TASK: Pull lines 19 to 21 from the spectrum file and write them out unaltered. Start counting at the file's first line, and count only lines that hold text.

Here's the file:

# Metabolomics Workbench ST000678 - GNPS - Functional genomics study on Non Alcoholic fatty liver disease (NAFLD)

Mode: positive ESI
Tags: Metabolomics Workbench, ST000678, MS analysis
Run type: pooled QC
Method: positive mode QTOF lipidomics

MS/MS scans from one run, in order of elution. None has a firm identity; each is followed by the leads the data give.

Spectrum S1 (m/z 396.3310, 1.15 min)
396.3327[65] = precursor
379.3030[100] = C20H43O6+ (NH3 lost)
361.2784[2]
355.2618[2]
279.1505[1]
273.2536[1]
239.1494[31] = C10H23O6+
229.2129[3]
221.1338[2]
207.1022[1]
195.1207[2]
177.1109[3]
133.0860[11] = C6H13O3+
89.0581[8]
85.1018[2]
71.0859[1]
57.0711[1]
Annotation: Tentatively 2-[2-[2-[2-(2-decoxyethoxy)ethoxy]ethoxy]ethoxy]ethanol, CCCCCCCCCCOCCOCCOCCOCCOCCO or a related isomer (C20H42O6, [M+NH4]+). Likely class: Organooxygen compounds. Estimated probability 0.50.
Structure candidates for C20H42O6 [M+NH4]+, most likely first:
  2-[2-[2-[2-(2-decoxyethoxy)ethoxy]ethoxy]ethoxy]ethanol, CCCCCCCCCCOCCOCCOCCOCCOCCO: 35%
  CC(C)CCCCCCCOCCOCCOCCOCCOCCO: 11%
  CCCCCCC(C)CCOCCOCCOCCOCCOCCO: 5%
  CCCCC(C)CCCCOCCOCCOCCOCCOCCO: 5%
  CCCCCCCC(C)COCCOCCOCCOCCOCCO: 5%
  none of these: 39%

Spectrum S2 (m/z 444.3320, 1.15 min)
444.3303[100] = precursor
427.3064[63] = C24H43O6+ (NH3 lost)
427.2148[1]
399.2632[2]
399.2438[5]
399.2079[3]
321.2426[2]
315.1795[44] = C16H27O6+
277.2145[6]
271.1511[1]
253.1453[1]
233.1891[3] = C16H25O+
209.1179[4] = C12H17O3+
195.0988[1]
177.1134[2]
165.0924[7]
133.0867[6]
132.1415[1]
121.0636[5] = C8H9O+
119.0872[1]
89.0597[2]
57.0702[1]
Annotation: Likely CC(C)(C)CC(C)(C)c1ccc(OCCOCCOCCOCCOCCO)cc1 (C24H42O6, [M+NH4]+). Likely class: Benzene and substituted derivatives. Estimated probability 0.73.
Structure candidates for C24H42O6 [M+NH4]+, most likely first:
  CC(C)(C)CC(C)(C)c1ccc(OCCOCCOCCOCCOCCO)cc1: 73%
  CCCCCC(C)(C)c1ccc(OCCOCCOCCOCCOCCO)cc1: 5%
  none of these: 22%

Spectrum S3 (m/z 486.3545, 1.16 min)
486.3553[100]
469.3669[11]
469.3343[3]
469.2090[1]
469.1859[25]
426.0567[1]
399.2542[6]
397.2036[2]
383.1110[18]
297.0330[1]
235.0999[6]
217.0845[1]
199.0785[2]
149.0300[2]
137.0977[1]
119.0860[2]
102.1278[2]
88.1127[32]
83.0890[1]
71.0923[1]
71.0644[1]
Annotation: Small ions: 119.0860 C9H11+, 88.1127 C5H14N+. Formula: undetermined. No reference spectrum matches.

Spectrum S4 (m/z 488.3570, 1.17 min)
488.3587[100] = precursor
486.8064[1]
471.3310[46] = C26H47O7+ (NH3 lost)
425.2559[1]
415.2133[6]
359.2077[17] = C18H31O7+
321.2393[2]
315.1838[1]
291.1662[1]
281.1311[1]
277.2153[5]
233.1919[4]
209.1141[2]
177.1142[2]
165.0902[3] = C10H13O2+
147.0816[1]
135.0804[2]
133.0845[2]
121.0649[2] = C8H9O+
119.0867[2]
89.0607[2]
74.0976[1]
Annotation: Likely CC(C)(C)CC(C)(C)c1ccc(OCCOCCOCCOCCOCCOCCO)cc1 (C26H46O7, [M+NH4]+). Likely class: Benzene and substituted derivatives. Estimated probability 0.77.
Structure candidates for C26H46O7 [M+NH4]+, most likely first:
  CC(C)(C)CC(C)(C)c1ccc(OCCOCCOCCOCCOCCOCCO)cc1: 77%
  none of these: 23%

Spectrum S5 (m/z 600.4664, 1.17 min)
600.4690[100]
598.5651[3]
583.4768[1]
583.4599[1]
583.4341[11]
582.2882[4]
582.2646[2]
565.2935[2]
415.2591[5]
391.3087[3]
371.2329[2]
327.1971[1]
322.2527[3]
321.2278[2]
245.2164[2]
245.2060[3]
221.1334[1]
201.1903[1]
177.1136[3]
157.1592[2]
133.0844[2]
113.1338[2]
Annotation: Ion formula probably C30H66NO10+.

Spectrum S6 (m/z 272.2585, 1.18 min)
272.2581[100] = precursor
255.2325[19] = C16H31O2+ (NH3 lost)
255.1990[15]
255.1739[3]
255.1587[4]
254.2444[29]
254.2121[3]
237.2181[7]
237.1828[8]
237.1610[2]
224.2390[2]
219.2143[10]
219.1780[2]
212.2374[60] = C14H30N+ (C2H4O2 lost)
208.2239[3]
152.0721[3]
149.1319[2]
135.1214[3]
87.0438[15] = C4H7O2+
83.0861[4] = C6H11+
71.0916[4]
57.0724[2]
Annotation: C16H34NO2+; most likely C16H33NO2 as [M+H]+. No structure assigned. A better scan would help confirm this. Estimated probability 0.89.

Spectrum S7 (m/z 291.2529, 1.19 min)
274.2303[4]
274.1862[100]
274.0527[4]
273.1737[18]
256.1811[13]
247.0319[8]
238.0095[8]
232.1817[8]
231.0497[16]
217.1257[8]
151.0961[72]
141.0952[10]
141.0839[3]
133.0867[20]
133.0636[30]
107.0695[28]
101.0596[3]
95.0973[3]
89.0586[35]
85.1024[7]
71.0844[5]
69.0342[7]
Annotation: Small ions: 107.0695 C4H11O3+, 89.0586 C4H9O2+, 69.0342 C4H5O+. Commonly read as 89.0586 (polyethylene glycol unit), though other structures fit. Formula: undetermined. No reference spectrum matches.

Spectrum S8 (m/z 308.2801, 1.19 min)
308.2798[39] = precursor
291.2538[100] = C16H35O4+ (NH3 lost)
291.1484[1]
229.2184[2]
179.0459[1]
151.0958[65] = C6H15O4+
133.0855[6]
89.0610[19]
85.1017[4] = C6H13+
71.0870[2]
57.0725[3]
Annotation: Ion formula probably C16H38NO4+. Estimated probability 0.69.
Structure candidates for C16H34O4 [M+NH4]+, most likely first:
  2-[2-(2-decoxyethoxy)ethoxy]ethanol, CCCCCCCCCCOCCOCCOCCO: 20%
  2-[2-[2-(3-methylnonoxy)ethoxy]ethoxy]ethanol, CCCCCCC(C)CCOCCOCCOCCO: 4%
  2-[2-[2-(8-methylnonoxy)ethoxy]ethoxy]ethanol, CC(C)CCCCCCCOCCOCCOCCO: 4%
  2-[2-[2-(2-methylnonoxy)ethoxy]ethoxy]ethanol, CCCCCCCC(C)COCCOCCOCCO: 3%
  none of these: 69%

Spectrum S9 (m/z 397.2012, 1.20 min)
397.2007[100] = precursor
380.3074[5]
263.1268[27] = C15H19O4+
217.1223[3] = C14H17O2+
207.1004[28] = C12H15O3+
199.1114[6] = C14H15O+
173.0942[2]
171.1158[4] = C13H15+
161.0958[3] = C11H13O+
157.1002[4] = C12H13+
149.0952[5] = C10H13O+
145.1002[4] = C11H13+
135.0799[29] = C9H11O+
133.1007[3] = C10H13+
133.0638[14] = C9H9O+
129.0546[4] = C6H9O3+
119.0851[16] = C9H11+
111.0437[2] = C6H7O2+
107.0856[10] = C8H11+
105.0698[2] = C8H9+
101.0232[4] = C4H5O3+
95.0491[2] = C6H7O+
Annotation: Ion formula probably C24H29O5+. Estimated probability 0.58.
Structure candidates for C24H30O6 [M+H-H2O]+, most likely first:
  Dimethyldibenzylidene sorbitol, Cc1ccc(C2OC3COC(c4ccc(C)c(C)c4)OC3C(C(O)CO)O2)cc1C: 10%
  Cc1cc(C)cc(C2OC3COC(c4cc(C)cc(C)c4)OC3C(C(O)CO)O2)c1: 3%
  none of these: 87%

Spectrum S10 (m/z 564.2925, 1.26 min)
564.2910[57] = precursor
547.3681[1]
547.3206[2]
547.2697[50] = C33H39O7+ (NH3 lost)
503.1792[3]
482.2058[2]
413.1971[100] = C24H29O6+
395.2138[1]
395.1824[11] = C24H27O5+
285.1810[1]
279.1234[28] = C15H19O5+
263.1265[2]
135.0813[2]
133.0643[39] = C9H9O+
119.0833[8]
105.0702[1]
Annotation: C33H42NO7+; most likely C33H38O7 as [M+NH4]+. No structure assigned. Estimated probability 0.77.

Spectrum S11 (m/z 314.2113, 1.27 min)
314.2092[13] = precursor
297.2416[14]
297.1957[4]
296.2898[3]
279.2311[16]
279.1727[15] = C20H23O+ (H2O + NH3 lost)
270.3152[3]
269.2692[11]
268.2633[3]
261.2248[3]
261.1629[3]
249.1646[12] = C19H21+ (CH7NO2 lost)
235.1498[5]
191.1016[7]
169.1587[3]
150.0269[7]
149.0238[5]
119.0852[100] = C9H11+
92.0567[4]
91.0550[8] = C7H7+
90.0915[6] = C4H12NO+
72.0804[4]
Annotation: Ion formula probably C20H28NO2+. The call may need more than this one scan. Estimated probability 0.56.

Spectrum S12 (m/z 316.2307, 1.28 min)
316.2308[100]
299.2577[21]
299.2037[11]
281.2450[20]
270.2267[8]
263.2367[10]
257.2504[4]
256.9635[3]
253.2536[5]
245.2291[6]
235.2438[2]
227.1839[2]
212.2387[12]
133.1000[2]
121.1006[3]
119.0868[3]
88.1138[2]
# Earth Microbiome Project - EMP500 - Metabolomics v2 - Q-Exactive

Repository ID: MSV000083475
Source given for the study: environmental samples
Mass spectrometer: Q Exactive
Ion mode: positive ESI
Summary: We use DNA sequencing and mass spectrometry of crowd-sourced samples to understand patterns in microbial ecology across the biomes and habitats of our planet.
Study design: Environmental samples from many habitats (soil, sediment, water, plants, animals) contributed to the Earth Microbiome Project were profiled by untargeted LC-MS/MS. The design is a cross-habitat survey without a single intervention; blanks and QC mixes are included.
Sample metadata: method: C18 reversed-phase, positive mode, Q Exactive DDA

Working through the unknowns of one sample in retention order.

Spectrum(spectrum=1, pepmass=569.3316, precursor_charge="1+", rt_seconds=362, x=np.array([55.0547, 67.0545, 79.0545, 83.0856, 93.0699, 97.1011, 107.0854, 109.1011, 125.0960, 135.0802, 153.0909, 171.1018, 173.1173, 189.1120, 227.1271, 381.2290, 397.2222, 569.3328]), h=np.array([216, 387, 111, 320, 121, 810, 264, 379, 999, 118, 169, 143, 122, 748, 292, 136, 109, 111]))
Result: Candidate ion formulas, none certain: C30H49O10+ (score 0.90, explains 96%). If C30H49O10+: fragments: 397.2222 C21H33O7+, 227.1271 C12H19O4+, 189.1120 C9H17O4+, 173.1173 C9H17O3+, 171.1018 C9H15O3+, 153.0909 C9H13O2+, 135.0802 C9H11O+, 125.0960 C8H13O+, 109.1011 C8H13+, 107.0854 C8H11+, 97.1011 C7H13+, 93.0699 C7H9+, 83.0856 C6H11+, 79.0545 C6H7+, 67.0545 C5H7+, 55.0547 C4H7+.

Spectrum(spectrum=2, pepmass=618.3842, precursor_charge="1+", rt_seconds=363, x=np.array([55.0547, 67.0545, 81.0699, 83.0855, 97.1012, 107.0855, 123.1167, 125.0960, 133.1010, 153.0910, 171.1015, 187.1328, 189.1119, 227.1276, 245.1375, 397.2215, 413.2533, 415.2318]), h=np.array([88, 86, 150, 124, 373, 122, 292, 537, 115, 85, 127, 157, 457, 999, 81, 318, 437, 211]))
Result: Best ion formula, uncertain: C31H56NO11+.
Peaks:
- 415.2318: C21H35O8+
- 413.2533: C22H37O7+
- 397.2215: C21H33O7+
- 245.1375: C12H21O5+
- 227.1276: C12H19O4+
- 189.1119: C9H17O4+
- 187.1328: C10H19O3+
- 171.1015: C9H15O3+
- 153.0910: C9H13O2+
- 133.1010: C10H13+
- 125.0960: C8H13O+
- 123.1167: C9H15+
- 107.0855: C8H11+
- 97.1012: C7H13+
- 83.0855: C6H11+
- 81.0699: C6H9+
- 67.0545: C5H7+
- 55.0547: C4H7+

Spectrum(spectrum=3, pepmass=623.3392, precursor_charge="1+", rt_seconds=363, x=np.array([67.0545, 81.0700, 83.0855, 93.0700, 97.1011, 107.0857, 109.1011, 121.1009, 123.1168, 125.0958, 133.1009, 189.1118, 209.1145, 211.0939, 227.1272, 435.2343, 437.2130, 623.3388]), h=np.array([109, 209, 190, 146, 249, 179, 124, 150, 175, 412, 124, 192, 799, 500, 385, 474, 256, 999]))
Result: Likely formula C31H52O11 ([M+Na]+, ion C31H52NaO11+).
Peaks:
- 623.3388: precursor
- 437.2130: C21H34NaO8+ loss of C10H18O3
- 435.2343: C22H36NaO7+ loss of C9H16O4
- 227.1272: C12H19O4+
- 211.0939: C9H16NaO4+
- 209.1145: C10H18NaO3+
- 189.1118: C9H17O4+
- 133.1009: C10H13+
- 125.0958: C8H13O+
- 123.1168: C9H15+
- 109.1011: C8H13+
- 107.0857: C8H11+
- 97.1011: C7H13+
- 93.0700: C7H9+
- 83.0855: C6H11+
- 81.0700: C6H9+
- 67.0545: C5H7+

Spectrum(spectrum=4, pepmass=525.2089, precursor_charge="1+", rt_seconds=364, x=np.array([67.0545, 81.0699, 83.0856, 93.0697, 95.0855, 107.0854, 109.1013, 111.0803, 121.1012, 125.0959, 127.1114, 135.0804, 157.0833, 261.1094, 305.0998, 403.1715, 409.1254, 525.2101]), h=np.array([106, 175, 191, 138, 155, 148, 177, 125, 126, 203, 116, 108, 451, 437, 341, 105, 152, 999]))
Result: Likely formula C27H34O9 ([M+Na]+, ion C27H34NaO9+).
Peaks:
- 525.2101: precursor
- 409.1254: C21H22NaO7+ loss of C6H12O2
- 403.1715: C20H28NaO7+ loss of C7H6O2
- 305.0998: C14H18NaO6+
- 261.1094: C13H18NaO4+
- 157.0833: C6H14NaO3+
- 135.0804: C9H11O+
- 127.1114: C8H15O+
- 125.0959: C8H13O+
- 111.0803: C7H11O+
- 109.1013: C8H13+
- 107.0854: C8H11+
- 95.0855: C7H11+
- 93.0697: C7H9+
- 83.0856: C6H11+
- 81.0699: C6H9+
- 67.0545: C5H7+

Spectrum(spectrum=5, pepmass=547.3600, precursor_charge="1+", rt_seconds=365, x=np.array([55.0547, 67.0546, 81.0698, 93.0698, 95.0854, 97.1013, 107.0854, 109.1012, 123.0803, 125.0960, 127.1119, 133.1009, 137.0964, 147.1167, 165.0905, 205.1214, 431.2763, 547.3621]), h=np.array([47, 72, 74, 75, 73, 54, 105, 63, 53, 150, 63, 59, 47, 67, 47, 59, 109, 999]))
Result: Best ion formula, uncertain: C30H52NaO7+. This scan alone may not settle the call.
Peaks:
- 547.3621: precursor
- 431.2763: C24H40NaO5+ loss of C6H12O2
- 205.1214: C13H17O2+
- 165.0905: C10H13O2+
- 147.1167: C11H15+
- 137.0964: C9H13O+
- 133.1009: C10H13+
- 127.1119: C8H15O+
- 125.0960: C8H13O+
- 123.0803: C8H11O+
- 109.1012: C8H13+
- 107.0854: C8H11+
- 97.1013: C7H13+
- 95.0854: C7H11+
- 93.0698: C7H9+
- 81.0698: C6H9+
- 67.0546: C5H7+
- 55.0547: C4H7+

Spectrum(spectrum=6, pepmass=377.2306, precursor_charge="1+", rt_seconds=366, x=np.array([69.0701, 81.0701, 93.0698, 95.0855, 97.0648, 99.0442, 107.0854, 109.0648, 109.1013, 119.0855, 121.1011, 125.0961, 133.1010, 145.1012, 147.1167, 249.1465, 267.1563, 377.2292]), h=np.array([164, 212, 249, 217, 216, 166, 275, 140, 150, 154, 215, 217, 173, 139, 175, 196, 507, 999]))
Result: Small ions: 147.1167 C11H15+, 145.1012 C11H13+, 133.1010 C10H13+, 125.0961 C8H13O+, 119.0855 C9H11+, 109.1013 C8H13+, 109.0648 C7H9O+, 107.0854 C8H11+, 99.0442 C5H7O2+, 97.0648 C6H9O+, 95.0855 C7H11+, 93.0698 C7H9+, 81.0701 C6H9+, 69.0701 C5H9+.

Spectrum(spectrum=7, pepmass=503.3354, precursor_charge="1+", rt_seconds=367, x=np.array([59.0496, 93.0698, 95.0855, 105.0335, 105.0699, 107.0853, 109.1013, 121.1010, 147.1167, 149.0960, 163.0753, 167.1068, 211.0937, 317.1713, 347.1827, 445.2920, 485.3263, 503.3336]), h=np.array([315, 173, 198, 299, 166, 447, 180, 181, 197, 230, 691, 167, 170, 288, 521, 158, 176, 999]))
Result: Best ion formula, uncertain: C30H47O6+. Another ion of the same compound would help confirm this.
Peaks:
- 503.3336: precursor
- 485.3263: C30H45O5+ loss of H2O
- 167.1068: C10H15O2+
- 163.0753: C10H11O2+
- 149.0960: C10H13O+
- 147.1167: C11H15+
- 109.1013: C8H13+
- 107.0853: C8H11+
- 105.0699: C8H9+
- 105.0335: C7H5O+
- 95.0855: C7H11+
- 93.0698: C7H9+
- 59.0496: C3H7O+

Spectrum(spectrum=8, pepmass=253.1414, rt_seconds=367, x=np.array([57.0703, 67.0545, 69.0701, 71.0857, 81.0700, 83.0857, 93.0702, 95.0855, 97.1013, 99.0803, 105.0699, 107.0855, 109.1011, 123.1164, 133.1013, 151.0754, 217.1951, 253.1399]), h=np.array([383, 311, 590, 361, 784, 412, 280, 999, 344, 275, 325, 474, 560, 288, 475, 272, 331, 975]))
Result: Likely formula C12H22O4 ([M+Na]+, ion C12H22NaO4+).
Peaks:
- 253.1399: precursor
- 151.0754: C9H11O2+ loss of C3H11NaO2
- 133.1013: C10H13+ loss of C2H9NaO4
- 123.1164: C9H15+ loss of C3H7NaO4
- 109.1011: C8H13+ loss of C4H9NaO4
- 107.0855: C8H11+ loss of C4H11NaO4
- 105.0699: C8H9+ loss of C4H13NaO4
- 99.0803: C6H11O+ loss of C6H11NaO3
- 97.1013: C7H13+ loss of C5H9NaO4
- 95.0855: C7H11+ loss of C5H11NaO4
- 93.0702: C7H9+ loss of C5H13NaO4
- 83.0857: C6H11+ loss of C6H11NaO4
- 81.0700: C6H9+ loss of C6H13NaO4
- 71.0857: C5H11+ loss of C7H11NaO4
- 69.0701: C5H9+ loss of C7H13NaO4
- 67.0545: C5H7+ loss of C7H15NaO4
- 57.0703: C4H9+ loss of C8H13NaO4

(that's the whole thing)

177.1109[3]
133.0860[11] = C6H13O3+
89.0581[8]